After the Rebellion

Black Youth, Social Movement Activism, and the Post-Civil Rights Generation

Sekou M. Franklin

NYU Press (publisher)

What
happened to black youth in the post-civil rights generation? What kind of
causes did they rally around and were they even rallying in the first place? After the Rebellion takes a close look
at a variety of key civil rights groups across the country over the last 40
years to provide a broad view of black youth and social movement activism.  Based on both research from a diverse
collection of archives and interviews with youth activists, advocates, and
grassroots organizers, this book examines popular mobilization among the
generation of activists – principally black students, youth, and young adults –
who came of age after the passage of the 1964 Civil Rights Act and the Voting
Rights Act of 1965. Franklin argues that the political environment in the post-Civil
Rights era, along with constraints on social activism, made it particularly
difficult for young black activists to start and sustain popular mobilization
campaigns.

Building on case
studies from around the country—including New York, the Carolinas, California,
Louisiana, and Baltimore—After the
Rebellion explores the inner workings and end results of activist groups
such as the Southern Negro Youth Congress, Student Nonviolent Coordinating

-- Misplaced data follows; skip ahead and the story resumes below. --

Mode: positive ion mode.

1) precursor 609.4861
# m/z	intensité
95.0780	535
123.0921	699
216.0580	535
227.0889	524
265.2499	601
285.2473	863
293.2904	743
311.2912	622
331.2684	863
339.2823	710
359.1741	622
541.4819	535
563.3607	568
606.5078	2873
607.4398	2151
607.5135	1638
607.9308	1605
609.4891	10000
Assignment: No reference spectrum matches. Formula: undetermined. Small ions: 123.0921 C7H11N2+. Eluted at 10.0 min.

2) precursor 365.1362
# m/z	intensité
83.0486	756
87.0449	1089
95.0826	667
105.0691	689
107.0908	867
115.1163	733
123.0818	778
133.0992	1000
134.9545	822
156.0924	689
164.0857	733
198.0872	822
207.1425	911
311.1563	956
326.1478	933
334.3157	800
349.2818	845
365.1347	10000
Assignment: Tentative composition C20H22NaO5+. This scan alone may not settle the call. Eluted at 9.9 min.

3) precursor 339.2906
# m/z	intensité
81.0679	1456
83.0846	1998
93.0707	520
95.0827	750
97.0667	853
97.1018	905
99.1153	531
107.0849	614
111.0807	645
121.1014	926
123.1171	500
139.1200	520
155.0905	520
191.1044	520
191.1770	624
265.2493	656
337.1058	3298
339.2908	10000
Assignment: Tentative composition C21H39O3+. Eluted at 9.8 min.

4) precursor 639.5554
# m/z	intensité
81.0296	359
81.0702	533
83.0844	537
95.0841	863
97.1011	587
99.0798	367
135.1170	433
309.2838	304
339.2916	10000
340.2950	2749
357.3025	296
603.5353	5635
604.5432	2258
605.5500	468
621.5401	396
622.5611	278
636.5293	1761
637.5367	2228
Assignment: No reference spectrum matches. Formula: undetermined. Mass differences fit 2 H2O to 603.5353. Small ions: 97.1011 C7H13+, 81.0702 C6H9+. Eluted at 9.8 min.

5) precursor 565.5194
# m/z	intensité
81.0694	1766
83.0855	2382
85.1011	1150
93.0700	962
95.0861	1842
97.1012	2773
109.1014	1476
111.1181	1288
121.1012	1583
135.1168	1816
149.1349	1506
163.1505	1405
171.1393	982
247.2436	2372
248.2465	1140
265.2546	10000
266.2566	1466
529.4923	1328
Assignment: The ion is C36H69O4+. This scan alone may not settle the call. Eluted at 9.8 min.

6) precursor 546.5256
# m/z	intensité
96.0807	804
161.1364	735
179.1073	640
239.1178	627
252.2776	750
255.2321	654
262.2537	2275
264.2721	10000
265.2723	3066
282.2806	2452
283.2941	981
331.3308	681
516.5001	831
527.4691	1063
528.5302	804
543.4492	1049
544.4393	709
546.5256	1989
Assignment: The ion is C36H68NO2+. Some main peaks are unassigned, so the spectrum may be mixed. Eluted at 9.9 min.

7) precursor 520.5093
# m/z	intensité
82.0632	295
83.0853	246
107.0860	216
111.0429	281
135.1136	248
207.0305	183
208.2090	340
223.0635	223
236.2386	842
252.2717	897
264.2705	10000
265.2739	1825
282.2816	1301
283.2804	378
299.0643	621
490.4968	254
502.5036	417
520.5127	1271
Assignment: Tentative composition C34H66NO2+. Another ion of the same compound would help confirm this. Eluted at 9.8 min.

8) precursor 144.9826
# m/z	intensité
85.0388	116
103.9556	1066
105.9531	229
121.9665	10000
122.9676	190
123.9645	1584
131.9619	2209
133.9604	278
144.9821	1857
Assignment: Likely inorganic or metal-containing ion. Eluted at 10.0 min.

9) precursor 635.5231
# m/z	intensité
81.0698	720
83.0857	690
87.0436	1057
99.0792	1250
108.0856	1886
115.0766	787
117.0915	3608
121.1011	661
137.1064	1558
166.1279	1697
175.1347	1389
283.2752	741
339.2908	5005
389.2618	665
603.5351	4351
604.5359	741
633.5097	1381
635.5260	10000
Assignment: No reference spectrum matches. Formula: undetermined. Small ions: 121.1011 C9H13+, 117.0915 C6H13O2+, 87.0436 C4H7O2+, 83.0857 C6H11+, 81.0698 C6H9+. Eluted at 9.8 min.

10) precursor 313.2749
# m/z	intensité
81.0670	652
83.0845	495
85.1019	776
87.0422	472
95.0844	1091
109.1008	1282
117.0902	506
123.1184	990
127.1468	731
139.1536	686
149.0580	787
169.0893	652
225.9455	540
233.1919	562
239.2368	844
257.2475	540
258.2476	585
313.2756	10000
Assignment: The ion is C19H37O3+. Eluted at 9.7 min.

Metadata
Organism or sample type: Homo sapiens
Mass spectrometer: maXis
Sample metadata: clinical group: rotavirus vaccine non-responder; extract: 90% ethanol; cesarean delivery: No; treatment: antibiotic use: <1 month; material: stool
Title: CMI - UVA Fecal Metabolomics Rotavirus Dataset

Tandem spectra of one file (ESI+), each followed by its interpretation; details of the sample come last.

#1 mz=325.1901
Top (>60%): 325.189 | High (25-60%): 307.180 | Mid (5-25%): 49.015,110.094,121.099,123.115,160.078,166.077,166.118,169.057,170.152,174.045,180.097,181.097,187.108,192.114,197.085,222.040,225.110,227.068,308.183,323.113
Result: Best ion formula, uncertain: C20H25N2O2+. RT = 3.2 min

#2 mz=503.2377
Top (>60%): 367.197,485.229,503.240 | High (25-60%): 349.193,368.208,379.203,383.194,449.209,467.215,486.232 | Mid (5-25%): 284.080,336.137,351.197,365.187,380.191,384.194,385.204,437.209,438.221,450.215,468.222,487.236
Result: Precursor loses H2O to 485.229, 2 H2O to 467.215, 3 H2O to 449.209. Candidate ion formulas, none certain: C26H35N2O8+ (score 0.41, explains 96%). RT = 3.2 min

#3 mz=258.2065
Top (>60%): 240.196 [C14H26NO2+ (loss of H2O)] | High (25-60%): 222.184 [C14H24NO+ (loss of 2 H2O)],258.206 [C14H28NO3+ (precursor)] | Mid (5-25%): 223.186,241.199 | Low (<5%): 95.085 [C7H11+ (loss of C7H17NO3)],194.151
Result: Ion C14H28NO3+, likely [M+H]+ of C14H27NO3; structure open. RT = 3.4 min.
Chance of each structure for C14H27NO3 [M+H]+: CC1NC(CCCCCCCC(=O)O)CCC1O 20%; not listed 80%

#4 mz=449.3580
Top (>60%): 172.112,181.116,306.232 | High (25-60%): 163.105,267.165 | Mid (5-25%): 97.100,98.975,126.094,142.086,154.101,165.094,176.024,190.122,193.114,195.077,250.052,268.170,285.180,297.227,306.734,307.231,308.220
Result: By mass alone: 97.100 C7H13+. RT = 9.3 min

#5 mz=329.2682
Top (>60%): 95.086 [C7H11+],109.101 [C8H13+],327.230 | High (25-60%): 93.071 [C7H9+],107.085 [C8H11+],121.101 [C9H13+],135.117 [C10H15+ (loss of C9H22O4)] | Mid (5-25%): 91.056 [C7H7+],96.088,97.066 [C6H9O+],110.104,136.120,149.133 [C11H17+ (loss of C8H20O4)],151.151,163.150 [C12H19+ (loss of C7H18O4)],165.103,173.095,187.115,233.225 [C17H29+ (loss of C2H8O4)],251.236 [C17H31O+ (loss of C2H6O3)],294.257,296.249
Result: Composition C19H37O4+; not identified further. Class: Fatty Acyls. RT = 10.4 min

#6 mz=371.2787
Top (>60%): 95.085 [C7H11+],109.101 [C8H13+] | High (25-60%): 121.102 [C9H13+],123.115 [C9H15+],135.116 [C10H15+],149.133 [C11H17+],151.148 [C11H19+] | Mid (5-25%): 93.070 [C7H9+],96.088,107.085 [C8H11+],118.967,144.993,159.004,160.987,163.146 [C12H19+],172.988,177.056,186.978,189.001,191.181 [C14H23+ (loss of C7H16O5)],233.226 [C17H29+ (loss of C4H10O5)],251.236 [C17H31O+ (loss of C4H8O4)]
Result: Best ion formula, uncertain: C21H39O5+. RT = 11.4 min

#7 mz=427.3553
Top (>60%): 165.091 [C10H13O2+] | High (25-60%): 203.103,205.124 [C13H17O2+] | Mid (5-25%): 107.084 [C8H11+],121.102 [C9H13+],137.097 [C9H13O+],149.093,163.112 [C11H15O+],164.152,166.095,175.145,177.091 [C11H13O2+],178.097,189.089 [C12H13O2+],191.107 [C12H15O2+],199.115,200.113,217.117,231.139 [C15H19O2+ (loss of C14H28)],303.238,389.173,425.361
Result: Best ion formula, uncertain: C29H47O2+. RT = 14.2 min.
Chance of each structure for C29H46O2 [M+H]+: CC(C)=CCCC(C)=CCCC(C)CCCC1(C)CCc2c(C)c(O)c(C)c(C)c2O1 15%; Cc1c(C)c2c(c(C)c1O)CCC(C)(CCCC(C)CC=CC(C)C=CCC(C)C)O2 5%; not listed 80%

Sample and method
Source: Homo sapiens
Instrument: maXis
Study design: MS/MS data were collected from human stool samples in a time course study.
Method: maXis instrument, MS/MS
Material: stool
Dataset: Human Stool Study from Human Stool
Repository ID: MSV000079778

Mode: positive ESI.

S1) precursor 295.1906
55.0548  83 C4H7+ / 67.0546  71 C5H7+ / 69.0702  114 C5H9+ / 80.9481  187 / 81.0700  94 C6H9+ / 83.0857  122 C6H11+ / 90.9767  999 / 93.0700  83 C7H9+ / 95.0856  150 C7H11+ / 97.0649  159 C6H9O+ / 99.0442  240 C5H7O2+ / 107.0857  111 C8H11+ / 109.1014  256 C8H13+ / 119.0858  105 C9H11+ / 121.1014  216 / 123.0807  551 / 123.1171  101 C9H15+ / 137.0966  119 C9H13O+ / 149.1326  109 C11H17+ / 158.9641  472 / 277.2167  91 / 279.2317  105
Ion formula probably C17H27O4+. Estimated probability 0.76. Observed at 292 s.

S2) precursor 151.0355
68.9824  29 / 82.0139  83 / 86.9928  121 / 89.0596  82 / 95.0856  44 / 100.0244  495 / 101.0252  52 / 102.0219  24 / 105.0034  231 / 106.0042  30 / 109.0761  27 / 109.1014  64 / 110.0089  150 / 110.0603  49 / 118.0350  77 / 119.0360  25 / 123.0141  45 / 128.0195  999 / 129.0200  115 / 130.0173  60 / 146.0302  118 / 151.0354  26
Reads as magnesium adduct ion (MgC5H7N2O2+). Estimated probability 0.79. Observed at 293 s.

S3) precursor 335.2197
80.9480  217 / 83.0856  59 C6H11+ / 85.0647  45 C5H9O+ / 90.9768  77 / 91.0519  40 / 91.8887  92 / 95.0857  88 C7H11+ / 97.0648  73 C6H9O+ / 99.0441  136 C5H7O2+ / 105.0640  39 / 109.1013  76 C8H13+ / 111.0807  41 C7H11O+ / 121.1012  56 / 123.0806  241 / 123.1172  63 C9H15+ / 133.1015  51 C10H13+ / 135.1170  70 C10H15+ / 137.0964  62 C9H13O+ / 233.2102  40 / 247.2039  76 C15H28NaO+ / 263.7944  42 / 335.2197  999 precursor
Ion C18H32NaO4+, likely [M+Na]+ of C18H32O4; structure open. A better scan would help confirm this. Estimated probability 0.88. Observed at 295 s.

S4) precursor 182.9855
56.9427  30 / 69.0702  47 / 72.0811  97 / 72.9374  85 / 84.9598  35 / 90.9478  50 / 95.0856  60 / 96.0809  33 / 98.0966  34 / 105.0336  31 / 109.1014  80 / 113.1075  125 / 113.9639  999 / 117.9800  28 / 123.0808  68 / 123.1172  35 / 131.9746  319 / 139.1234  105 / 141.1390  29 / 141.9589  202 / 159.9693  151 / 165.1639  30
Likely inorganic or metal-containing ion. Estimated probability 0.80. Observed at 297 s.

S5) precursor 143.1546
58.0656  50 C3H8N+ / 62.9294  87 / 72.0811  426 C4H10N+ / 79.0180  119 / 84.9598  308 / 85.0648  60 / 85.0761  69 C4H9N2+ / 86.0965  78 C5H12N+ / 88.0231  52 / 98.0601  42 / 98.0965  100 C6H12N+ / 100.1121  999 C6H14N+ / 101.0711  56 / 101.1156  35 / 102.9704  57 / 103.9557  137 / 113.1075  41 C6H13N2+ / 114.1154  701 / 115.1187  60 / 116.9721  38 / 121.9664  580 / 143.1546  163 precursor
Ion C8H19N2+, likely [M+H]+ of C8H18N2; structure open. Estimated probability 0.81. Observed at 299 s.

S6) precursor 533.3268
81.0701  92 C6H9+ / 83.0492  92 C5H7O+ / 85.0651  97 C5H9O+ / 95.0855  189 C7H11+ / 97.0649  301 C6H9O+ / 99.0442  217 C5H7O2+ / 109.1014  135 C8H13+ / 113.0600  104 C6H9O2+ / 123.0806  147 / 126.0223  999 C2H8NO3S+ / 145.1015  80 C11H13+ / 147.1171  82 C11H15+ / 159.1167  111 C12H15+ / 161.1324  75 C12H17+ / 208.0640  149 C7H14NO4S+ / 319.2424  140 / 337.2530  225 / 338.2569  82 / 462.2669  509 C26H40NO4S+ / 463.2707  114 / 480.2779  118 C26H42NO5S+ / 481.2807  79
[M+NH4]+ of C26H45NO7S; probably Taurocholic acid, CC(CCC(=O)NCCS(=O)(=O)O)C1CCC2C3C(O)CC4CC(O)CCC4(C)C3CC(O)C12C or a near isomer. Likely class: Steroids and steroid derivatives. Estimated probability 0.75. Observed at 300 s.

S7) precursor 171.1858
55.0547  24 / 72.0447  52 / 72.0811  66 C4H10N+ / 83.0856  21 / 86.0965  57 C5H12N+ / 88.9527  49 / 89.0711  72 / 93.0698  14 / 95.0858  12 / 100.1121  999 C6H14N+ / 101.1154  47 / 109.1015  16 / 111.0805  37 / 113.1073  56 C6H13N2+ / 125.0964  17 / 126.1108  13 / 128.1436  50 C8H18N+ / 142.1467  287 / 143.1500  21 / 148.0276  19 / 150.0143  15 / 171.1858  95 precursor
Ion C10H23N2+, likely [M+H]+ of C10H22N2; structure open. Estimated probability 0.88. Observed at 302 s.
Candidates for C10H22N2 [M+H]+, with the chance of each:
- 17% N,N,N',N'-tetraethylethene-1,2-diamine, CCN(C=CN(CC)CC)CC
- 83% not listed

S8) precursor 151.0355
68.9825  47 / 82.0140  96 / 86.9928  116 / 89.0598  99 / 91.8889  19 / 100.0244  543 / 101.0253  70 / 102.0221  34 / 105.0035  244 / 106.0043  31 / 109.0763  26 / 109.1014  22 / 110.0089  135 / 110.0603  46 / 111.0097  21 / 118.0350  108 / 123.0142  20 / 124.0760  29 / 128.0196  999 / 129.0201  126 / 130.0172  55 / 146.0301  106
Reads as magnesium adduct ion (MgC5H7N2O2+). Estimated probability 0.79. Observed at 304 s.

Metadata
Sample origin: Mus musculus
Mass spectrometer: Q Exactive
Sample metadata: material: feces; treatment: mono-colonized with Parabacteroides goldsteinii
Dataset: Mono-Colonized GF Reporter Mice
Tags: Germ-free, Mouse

Committee, the Student Organization for Black Unity, the Free South Africa
Campaign, the New Haven Youth Movement, the Black Student Leadership Network,
the Juvenile Justice Reform Movement, and the AFL-CIO’s Union Summer campaign.  Franklin demonstrates how youth-based
movements and intergenerational campaigns have attempted to circumvent modern
constraints, providing insight into how the very inner workings of these
organizations have and have not been effective in creating change and involving
youth. A powerful work of both historical and political analysis, After the Rebellion provides a vivid
explanation of what happened to the militant impulse of young people since the
demobilization of the civil rights and black power movements – a discussion
with great implications for the study of generational politics, racial and
black politics, and social movements.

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